Conscious City Centres
To kick off summer, the 14th annual conference on city centres was held in the southwestern French city of Pau. Here’s what was on the docket.
This annual gathering allows elected officials and various actors affected by, and interested in, how downtowns tick to come together for serious talks on the particular problems they’ve been facing. One big agenda item: sharing solutions and best practices with one another to inspire improvements.
There was a lot to cover; mobility, accessibility, and parking were among the major issues tackled here, seeing as they play a huge role in making downtowns everywhere friendlier places to be. But newer concerns were also on the table, including data management and information security, smart cities, as well as climate change. Rest assured, residents got a lot of air time too, with the conversation often turning to living environments, creating consonance where people come together, their participation in direct democracy, and more.
Before delving into the discussions and debates, it was worthwhile to attend the unveiling of the results from the barometer for downtown and commerce (Baromètre du Centre-Ville et du Commerce). This national survey is carried out by Clear Channel. It’s in its fourth year, meaning we now have a window onto the French people’s evolving opinions on city centres.
The survey’s most salient point: the French are attached to the downtown core, especially young people (77%). That said, 44% of French residents believe that city centres are on the decline. The survey also revealed what the French want most for their downtowns: more convenience stores, especially ones that sell food, and for culinary craftspeople to return (butchers, bakers, pastry makers, cheese mongers, etc.) Surprisingly, downtown visits were up by 28% in 2018, while markets saw a 35% bump in the same year.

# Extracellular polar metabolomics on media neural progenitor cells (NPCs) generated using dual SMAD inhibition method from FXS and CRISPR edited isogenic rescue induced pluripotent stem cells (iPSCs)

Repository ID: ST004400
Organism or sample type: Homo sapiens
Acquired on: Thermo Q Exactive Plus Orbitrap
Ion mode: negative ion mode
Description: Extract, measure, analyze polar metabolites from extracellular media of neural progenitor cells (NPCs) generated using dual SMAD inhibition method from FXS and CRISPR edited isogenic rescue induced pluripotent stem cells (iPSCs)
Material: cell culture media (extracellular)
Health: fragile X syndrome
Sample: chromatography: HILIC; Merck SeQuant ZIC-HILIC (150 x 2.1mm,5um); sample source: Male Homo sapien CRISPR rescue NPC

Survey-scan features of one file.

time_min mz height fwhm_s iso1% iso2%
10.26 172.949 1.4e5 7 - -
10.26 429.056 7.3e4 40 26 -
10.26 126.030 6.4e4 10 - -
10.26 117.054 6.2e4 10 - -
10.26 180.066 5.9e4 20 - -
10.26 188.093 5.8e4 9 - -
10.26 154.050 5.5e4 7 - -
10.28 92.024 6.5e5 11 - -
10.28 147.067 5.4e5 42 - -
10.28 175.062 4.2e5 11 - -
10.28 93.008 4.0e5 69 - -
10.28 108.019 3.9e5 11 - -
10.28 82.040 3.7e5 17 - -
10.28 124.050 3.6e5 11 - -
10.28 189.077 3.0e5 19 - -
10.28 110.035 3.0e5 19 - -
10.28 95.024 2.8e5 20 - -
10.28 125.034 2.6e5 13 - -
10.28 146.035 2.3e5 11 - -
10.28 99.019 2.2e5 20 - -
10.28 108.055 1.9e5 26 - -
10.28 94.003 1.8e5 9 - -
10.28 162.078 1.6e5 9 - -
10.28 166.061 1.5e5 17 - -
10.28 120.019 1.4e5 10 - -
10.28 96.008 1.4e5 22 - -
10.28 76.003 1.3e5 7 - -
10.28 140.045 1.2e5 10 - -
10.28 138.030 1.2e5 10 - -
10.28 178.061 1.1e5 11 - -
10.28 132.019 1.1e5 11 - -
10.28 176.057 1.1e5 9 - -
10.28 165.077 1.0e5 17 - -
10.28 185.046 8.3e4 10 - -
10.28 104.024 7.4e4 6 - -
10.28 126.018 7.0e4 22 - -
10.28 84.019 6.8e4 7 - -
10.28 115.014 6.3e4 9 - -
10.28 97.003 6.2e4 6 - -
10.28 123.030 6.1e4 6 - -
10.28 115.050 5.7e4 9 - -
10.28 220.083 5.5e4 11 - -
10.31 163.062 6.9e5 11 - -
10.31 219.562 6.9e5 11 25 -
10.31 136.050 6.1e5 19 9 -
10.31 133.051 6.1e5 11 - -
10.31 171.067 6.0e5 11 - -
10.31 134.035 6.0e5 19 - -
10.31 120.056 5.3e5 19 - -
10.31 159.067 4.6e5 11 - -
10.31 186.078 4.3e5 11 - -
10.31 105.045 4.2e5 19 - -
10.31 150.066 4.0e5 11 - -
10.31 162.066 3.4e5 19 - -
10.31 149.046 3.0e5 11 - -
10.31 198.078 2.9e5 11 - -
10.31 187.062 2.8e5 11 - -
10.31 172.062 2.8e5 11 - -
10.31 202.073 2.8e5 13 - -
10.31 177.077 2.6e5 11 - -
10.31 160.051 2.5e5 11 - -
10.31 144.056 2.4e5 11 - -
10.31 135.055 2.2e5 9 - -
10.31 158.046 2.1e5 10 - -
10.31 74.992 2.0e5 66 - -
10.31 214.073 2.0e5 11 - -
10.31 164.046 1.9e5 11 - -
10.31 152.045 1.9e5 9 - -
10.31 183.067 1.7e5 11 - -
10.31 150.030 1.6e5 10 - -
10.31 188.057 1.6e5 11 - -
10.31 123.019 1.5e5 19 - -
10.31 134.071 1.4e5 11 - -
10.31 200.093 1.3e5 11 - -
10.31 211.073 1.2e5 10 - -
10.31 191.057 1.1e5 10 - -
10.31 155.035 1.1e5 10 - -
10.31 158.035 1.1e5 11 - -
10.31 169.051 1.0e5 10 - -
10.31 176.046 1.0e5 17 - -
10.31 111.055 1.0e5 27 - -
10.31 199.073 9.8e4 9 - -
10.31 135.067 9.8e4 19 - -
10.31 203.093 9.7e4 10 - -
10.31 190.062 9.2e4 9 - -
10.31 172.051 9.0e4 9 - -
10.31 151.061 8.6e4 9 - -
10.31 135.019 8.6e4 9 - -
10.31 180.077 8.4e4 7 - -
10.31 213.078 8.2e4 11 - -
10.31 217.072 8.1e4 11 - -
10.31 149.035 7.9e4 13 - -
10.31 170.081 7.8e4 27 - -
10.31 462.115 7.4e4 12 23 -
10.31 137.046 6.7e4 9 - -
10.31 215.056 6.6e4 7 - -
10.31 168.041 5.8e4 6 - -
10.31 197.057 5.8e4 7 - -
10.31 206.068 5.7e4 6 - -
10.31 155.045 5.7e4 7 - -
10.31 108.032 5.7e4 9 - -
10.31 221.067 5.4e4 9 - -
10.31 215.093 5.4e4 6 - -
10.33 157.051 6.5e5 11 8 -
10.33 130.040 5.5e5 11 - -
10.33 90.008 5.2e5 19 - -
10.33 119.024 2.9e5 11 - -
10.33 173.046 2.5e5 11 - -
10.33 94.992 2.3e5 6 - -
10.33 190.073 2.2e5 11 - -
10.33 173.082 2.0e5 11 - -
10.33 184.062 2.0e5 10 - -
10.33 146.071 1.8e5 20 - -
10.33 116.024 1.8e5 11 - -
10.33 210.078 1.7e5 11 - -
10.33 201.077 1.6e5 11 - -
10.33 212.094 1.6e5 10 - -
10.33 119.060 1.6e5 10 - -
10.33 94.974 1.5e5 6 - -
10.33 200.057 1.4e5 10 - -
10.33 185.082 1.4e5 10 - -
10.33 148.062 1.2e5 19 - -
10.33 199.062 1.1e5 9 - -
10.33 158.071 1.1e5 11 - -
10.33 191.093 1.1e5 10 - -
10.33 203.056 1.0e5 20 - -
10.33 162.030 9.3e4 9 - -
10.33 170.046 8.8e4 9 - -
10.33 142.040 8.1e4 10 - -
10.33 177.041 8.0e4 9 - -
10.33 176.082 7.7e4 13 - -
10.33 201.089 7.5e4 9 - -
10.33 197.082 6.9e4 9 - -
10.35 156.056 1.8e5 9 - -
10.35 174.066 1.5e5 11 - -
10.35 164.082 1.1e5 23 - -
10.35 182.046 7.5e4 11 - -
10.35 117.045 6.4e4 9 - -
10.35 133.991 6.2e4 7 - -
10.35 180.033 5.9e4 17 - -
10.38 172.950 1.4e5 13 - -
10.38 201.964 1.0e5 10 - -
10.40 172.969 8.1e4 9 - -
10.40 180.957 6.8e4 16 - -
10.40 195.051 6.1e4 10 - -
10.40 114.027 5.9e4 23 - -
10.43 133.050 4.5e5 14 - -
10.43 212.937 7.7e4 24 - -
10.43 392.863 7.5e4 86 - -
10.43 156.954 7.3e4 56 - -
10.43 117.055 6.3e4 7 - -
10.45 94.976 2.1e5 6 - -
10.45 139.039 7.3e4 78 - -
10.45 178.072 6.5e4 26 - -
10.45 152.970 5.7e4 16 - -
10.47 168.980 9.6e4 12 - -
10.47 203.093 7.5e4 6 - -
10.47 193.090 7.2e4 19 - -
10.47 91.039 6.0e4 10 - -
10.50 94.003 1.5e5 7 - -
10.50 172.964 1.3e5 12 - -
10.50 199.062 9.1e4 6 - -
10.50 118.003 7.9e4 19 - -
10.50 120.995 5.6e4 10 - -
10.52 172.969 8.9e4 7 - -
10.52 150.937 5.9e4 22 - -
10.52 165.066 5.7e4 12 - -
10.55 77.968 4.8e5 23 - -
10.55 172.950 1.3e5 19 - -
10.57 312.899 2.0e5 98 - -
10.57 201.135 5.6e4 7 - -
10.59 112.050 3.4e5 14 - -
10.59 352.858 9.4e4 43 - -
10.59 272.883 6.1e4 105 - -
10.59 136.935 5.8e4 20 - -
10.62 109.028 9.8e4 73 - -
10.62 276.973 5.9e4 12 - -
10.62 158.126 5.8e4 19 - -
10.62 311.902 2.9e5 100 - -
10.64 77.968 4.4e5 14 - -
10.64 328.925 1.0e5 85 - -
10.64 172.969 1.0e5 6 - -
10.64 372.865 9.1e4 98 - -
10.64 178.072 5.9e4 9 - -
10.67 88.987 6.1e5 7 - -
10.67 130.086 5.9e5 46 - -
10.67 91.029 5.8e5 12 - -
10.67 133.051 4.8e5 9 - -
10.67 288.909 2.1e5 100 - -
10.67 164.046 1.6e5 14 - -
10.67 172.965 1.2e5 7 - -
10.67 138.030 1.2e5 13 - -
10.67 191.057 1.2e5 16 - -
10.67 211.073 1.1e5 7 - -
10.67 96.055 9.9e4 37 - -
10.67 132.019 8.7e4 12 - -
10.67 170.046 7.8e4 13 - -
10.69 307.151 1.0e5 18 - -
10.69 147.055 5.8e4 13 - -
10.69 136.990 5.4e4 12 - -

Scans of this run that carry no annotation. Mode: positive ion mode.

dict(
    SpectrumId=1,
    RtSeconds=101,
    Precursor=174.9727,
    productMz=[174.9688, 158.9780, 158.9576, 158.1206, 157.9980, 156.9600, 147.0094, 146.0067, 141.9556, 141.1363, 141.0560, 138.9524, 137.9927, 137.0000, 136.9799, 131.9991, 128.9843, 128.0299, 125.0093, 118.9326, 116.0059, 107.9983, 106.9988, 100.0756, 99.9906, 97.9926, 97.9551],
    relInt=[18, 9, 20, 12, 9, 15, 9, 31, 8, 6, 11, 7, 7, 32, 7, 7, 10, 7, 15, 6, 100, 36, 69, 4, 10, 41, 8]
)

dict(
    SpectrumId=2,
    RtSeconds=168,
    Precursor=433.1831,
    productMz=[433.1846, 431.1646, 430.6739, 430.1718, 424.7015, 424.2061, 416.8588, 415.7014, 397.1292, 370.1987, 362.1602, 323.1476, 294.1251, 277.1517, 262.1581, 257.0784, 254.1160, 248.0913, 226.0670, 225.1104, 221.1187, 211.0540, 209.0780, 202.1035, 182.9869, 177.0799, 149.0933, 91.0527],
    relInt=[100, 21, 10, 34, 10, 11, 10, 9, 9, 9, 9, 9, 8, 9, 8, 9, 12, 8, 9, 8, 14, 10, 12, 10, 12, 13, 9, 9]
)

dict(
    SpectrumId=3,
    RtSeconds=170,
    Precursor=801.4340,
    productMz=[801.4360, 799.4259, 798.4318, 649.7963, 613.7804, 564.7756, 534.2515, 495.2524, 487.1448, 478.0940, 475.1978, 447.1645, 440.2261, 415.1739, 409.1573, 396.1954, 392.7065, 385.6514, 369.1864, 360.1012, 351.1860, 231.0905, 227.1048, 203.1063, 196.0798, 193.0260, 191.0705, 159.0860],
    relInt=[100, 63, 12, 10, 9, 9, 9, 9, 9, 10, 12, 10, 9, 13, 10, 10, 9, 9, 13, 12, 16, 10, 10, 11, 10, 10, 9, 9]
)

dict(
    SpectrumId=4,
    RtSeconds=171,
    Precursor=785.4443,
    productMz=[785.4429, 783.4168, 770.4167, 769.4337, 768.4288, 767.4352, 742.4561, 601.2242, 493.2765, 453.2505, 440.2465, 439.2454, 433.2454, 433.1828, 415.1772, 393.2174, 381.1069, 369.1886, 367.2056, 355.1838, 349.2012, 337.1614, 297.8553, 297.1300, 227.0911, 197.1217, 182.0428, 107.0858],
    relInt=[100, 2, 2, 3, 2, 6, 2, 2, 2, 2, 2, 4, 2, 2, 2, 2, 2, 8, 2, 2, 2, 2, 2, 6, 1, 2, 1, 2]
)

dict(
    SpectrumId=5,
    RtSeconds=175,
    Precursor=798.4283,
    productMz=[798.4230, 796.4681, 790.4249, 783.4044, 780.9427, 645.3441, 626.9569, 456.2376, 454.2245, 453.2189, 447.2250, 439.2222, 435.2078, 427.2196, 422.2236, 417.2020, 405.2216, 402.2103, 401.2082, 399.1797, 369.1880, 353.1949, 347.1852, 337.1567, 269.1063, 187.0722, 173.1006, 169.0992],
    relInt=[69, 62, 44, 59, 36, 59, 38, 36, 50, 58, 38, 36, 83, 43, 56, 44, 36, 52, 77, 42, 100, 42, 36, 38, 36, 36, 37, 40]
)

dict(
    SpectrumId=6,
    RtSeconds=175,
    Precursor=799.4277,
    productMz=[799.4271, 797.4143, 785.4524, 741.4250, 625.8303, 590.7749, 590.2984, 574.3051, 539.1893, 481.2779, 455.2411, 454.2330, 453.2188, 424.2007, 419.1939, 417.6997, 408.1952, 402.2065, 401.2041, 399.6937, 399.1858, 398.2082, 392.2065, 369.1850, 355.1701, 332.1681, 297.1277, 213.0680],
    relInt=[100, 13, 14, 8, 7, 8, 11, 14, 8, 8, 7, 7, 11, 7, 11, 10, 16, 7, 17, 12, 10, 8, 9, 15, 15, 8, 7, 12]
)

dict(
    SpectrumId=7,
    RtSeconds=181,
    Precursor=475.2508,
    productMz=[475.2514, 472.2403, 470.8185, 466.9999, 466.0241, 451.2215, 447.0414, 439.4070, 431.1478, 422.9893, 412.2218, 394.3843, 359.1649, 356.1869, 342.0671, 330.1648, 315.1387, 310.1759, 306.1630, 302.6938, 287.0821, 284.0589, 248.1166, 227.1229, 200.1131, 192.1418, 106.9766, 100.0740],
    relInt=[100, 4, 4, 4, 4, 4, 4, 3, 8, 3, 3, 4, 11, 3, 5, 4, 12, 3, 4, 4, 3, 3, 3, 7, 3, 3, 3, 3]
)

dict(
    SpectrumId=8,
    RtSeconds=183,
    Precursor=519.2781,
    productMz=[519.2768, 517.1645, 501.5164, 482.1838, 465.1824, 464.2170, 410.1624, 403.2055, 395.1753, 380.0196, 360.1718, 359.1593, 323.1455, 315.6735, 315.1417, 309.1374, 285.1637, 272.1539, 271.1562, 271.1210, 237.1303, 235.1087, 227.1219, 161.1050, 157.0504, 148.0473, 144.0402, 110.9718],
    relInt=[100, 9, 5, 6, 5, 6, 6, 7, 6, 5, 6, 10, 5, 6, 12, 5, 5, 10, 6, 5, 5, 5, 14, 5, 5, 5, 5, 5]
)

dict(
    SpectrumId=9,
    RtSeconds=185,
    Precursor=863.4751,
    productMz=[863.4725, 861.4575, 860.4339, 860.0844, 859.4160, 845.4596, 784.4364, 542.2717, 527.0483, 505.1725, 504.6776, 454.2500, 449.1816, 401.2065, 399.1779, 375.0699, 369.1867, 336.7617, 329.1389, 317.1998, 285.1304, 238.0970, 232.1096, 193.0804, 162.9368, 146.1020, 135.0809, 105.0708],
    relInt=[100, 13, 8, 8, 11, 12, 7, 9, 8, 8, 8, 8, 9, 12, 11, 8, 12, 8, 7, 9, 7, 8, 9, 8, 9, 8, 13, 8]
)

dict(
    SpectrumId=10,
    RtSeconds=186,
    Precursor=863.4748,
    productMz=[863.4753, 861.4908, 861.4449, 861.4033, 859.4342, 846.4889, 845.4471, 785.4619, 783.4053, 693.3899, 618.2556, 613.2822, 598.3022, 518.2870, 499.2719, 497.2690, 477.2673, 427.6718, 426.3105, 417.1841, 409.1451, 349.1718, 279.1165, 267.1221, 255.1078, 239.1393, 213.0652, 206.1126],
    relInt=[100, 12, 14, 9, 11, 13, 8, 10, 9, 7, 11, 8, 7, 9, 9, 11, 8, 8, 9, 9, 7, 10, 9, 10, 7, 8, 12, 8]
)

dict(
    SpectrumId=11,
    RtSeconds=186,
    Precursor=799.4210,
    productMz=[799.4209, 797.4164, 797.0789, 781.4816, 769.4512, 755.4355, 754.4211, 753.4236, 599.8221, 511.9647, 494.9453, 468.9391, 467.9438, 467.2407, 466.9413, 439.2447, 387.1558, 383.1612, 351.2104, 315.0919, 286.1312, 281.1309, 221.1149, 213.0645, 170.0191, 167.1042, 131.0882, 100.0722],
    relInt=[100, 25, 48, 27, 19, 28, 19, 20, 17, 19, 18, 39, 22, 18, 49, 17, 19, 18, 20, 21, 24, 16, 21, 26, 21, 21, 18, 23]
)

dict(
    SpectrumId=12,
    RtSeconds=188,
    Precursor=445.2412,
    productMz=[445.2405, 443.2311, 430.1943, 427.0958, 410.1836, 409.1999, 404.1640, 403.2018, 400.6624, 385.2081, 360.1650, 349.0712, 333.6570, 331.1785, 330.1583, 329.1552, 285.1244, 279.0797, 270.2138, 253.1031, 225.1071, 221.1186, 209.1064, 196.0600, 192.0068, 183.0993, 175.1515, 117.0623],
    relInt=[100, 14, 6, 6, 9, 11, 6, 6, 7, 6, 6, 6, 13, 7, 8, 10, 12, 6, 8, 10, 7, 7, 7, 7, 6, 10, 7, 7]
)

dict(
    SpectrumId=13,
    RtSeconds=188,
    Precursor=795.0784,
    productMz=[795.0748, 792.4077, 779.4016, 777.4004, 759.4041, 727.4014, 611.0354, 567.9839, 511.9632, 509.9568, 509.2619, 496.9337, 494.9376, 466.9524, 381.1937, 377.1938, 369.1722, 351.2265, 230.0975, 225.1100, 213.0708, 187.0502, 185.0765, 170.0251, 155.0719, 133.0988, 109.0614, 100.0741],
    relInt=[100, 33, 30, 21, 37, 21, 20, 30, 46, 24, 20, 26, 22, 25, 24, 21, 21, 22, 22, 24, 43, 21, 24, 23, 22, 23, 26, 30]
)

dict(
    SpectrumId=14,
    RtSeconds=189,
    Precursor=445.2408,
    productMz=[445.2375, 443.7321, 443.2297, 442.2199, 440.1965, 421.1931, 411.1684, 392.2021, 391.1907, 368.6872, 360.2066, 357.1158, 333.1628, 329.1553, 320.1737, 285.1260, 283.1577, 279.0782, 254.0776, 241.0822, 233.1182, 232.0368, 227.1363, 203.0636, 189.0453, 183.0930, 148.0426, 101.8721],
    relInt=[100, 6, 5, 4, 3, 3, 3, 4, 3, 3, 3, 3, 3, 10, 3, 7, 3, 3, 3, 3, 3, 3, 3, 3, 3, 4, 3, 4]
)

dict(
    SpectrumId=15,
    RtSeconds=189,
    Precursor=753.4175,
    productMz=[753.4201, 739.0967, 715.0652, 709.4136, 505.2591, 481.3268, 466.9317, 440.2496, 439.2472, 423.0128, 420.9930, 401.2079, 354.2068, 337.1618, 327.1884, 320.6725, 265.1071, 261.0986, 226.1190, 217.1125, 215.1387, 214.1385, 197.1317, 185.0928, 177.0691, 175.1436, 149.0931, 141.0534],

Supporting new stores
No, France is not Canada. But there’s interesting information that can be applied to Quebec City and Montreal, especially regarding the drawing power of convenience stores and markets. That could be something worth exploring to give new life to struggling shopping streets here. To get them back on track, we would have to dream up awareness, assistance, and support programs. Opening a new store is an entrepreneurial endeavour, one that’s similar to launching a startup. Whatever their wares, these start-up projects will require a concerted effort if we want to improve our commercial offer, and thereby our neighbourhoods of the future.
Another hotly debated topic at the 14th annual city centre conference: goods transportation, and more generally all the logistics required for downtowns to run smoothly. In several French cities, many experiments have been attempted in recent years to alleviate traffic congestion stemming from freight. We in Montreal stand to gain a lot from what they’ve learned across the Atlantic.
Texte de : André Poulin